Coffee as a Prophylaxis Against Liver Cancer
Even those drinking one cup of coffee each day seem to reap significant protection against hepatocellular cancer. Researchers from the Istituto di Ricerche Farmacologiche “Mario Negri,” Milan, Italy, found that among the 10 studies evaluable for the link between coffee consumption and protection from liver cancer, which tested populations ranging from Japan to Southern Europe, the results concurred.
The researchers pointed out, however, that each study defined low, moderate, and high consumers of coffee differently. For example, three cups could be considered low-to-moderate daily consumption in one study but be treated as high daily consumption in another (dependent on the daily number of cups usually drunk by that population). In any case, if a person has only one cup a day, he or she has a 30% lower risk of hepatocellular carcinoma than non–coffee drinkers. If they have higher consumption rates, the risk is 55% less than controls. For each additional one cup per day consumed, the relative risk was 0.77 from the case–control studies evaluated, 0.75 from the cohort studies, and 0.77 overall. The multivariate-adjusted odds ratios for
daily coffee drinkers vs. nondrinkers
HCV = Hepatitis C virus.Adapted from Wakai K, Kurozawa Y, Shibata A, et al: Liver cancer
Odds of Dying
From Liver Cancer
All Coffee Drinkers
HCV-Positive Coffee Drinkers
HCV-Negative Coffee Drinkers
risk, coffee, and hepatitis C virus infection: A nested case-control
study in Japan. Br J Cancer 2007;97:426-428.
A separate case–control study from Japan found that the odds of dying from hepatocellular cancer in people who were regular coffee drinkers was cut significantly. In fact, the greatest reduction in risk was in patients with hepatitis C virus infection.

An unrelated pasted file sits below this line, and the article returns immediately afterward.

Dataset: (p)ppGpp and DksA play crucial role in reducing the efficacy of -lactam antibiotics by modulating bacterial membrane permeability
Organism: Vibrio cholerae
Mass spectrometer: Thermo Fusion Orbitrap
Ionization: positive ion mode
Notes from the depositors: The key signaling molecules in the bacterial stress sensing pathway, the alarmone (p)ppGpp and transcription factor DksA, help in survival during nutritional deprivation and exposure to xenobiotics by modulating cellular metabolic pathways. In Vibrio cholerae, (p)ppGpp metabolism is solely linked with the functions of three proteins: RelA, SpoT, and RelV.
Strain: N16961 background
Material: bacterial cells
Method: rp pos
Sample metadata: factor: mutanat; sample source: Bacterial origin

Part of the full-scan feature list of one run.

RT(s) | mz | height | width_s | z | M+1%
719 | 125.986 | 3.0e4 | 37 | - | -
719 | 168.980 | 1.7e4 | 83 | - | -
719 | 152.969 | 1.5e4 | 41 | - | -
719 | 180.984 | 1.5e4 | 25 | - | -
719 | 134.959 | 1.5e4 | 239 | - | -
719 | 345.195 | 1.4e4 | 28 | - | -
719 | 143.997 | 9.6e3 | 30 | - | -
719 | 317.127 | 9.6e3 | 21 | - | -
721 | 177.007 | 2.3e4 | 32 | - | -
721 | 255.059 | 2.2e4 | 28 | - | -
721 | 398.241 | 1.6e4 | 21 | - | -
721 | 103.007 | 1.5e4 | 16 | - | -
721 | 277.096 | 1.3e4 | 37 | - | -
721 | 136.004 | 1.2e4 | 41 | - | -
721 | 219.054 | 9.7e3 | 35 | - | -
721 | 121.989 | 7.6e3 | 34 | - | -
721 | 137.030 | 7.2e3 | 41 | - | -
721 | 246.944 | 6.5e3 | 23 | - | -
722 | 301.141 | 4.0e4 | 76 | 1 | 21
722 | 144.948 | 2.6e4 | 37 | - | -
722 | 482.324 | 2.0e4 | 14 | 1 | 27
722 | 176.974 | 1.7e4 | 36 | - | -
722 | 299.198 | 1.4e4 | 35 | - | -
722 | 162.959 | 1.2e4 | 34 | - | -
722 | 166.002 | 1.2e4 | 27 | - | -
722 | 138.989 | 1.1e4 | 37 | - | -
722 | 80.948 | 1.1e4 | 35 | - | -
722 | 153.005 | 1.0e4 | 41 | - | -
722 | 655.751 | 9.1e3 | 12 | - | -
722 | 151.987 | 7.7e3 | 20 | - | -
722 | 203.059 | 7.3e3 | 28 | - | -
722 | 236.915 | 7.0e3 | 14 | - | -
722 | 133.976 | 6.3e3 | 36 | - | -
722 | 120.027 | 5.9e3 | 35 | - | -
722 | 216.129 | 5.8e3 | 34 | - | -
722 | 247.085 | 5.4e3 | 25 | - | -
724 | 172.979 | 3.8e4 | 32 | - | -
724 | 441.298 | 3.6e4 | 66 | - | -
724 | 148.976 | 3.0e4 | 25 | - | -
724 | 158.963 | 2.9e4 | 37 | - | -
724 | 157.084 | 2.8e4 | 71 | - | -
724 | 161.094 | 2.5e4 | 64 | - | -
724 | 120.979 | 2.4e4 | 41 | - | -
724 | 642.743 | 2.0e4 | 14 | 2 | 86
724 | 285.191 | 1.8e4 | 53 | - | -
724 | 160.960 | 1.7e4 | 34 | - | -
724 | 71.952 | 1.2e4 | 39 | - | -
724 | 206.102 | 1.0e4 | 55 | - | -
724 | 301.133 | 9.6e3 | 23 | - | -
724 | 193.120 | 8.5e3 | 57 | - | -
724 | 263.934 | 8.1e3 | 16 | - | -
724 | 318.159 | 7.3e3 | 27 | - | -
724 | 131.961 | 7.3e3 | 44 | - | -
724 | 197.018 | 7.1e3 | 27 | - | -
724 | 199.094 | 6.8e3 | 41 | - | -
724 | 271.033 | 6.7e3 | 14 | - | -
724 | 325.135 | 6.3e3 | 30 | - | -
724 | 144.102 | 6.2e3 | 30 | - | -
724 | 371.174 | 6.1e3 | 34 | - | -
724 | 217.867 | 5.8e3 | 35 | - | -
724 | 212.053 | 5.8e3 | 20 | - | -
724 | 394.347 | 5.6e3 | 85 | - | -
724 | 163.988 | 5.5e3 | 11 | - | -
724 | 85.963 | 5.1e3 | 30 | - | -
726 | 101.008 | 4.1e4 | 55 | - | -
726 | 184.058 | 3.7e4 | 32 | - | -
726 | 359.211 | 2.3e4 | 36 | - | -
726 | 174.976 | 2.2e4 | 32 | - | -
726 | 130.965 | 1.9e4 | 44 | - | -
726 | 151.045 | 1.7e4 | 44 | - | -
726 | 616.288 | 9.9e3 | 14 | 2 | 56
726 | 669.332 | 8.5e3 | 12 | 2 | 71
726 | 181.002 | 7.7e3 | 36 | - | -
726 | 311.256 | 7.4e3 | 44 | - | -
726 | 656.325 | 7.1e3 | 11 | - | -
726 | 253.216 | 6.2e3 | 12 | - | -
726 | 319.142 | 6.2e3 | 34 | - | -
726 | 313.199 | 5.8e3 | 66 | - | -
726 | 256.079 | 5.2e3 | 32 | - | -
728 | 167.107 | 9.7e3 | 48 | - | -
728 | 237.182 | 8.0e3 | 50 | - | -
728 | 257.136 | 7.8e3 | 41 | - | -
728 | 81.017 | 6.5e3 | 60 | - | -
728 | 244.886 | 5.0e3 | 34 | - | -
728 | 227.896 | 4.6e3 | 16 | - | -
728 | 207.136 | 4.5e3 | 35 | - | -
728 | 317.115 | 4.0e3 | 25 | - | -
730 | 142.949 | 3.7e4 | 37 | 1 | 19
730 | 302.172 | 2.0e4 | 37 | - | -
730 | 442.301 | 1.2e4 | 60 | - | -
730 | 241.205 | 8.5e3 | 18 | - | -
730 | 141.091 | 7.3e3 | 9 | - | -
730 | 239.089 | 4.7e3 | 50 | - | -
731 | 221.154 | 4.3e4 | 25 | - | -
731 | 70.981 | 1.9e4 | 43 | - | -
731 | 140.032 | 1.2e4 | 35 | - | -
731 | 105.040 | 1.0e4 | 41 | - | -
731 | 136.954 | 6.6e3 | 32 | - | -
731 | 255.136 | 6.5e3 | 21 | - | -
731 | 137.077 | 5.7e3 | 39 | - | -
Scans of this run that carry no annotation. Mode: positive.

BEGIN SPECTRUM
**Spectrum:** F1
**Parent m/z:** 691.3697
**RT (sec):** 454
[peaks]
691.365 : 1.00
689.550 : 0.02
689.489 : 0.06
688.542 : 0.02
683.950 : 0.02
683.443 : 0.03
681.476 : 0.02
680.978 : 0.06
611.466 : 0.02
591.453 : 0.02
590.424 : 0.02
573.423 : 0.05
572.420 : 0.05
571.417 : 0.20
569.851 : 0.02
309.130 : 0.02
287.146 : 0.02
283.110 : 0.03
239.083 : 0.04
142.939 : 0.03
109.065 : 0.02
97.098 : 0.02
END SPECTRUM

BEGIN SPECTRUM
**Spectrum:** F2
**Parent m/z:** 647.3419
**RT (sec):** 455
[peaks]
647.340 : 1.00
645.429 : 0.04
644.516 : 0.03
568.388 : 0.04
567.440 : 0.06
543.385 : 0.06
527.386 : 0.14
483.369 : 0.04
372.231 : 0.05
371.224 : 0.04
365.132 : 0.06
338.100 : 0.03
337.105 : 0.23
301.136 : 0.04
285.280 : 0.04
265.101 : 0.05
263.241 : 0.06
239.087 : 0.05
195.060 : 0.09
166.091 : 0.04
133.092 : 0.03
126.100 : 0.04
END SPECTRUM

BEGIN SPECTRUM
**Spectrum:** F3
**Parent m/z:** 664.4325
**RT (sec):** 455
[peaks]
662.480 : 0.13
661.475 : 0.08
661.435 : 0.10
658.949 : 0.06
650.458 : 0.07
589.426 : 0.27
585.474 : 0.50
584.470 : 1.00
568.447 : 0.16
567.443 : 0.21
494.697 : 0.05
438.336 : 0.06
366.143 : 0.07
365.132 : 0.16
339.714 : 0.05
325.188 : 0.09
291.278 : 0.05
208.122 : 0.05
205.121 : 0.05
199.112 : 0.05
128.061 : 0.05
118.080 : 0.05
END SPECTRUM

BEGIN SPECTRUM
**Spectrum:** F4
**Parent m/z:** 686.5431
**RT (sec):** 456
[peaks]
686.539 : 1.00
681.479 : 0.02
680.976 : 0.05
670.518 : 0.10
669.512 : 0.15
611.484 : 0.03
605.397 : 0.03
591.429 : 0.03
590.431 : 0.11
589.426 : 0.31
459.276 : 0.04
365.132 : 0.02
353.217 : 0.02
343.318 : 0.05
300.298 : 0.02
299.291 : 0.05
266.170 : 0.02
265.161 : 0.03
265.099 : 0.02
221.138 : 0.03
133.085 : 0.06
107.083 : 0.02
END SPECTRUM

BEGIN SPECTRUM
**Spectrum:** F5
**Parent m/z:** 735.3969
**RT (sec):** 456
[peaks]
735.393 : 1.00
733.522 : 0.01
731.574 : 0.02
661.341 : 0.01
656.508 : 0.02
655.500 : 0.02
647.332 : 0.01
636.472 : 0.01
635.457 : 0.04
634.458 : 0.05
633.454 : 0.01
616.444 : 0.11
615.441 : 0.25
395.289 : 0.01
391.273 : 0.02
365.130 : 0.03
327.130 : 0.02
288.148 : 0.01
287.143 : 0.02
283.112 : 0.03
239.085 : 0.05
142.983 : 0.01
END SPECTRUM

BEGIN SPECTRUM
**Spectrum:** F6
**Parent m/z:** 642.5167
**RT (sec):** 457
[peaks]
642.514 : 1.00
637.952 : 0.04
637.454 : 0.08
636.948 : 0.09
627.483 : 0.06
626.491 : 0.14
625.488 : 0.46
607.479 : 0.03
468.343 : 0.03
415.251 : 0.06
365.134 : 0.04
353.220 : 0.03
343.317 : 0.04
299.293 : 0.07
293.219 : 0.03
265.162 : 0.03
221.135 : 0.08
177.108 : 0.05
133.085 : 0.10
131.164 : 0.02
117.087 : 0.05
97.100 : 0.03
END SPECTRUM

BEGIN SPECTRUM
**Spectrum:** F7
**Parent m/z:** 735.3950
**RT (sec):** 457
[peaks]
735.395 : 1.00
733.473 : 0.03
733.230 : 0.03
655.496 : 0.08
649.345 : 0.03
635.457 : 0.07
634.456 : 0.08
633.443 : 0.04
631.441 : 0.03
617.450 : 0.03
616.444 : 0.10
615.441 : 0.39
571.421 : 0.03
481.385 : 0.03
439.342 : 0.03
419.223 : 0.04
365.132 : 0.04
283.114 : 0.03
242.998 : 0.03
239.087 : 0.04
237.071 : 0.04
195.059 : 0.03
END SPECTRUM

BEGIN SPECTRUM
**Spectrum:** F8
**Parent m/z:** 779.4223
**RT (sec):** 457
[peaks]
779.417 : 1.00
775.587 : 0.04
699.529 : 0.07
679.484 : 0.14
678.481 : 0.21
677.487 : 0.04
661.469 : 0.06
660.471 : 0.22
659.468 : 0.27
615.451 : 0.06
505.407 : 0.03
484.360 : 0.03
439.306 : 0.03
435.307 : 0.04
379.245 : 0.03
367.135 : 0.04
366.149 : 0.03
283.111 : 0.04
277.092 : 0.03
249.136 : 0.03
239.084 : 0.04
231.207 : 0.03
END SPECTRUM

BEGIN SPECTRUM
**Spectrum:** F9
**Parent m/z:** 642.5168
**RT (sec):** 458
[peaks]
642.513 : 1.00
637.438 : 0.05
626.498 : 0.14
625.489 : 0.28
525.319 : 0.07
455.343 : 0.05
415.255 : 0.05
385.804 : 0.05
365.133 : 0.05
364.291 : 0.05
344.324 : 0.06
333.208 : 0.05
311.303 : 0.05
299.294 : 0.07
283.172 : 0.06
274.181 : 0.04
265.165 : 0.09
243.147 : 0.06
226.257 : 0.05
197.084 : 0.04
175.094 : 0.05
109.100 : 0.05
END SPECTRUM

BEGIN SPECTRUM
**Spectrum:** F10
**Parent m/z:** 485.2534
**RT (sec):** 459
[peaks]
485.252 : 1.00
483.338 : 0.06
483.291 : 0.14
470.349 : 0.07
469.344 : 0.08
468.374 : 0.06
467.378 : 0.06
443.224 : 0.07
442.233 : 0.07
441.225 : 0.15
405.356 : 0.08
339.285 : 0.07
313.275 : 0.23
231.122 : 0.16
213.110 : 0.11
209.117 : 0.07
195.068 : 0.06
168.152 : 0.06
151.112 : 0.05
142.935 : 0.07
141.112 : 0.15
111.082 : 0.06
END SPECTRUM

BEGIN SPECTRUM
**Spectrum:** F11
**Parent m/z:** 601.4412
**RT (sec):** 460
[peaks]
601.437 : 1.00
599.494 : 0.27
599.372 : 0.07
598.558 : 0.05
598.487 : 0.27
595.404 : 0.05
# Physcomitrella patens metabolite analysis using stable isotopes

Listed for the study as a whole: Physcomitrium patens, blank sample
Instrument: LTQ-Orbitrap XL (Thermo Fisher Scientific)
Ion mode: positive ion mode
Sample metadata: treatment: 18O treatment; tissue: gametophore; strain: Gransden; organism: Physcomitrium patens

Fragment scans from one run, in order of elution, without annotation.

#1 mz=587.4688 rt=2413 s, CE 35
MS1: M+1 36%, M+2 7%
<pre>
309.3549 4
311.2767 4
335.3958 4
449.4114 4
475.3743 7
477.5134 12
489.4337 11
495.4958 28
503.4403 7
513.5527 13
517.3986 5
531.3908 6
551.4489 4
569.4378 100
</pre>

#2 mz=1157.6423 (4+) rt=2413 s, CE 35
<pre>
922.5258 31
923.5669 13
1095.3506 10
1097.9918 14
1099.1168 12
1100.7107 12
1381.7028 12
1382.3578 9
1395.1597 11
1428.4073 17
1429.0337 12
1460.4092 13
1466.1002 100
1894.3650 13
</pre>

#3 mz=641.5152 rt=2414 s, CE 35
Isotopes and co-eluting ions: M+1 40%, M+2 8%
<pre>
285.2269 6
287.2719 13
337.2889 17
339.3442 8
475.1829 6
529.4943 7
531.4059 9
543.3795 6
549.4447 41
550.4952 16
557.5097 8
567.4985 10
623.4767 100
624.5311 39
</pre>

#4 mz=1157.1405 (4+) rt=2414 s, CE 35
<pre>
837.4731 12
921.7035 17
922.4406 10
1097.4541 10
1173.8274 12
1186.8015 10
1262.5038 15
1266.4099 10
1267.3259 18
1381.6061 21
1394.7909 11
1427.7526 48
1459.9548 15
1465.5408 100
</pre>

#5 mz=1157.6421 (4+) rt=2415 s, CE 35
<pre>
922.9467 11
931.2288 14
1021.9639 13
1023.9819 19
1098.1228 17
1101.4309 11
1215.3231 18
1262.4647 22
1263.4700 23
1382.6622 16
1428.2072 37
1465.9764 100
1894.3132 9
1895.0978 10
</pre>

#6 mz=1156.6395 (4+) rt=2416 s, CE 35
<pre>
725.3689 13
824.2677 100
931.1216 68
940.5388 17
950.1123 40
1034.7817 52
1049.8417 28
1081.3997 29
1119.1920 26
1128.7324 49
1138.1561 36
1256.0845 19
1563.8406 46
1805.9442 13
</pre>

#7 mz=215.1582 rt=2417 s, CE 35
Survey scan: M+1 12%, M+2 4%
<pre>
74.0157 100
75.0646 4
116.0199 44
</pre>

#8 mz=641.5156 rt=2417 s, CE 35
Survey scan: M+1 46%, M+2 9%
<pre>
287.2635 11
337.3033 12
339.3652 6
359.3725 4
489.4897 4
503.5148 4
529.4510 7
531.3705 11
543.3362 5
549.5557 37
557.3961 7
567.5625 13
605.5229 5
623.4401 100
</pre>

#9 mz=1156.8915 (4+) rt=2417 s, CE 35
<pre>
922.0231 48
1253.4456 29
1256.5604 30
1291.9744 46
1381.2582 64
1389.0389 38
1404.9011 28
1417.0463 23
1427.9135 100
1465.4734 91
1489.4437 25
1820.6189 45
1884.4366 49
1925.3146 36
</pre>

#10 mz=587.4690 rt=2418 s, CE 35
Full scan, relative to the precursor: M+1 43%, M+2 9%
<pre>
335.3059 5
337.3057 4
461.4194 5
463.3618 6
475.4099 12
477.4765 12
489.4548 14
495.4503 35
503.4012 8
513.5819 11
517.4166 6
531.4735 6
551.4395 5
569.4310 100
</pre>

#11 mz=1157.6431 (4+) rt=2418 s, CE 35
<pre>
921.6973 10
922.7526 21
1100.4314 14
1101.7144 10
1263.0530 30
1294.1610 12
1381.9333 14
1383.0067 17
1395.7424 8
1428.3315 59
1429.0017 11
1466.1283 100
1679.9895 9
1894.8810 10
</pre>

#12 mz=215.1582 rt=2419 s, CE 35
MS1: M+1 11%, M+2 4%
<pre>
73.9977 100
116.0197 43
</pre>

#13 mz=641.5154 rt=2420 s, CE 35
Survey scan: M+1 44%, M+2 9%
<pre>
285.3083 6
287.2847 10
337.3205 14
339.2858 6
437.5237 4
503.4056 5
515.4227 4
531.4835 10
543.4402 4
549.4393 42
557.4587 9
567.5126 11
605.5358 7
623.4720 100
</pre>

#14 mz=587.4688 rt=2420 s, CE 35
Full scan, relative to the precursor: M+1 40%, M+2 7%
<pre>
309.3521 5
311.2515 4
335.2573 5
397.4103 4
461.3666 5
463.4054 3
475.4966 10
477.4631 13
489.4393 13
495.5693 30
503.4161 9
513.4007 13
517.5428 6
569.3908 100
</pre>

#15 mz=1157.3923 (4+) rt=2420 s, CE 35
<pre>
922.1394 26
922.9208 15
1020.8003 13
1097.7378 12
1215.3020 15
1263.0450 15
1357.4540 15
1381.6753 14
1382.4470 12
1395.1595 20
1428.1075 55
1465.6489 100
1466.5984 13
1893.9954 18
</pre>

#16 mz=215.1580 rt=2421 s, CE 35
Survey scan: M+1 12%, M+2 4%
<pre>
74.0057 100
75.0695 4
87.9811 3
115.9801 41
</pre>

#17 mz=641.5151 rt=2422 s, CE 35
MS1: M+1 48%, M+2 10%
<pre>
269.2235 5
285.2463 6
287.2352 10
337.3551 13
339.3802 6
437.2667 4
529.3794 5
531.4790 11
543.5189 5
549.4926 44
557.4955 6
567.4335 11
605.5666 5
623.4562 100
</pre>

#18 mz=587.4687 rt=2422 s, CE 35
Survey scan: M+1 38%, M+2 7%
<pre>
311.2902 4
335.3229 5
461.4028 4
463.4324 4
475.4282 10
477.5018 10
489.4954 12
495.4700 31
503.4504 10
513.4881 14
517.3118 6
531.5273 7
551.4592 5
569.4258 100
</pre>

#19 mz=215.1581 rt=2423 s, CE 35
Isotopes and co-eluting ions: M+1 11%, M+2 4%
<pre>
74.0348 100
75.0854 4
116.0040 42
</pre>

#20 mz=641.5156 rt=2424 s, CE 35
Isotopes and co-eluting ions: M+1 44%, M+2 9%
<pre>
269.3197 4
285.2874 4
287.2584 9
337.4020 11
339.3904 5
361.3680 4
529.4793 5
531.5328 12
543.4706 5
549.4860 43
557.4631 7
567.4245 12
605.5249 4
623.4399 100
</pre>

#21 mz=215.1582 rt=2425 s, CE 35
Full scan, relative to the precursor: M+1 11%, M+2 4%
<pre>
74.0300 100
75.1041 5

Previous reports indicated that heavy coffee consumption may cut colon cancer risk by 50% in women. The basis for a link between coffee and cancer protection is not yet understood, but the weight of evidence is considerable. However, the link between coffee and other cancers may be more insidious (e.g., cervical cancer). Don’t go buying that Starbucks’ stock just yet.
Bravi F, Bosetti C, Tavani A, et al: Coffee drinking and hepatocellular carcinoma risk: A metaanalysis.
Wakai K, Kurozawa Y, Shibata A, et al: Liver cancer risk, coffee, and hepatitis C virus infection: a nested case-control study in Japan.
Br J Cancer 2007;97:426-428.
Will a Daily Vitamin Prevent Liver Cancer as Well?
Clinical studies are beginning to separate the myths from facts with regard to dietary foods, and vitamin and mineral supplements. Investigators have recently addressed whether some commonly held beliefs about the foods and vitamins we ingest. In late August, a group of researchers from Beijing, China, and the United States participated in a joint randomized, double-blind study to determine whether vitamin or mineral supplements can prevent primary liver cancer.
The study participants included 29,450 healthy adults from Linxian, China. After randomization, the study group was given a vitamin-mineral combination and instructed to take the supplement daily for 5.25 years (ending in May 1991). The supplement contained one of four combinations: (1) retinol and zinc, (2) riboflavin and niacin, (3) ascorbic acid and molybdenum, and (4) beta-carotene, alpha-tocopherol, and selenium, all at doses equal to or twice the U.S. recommended daily allowance. Some patients were randomized to receive all four supplement combinations daily.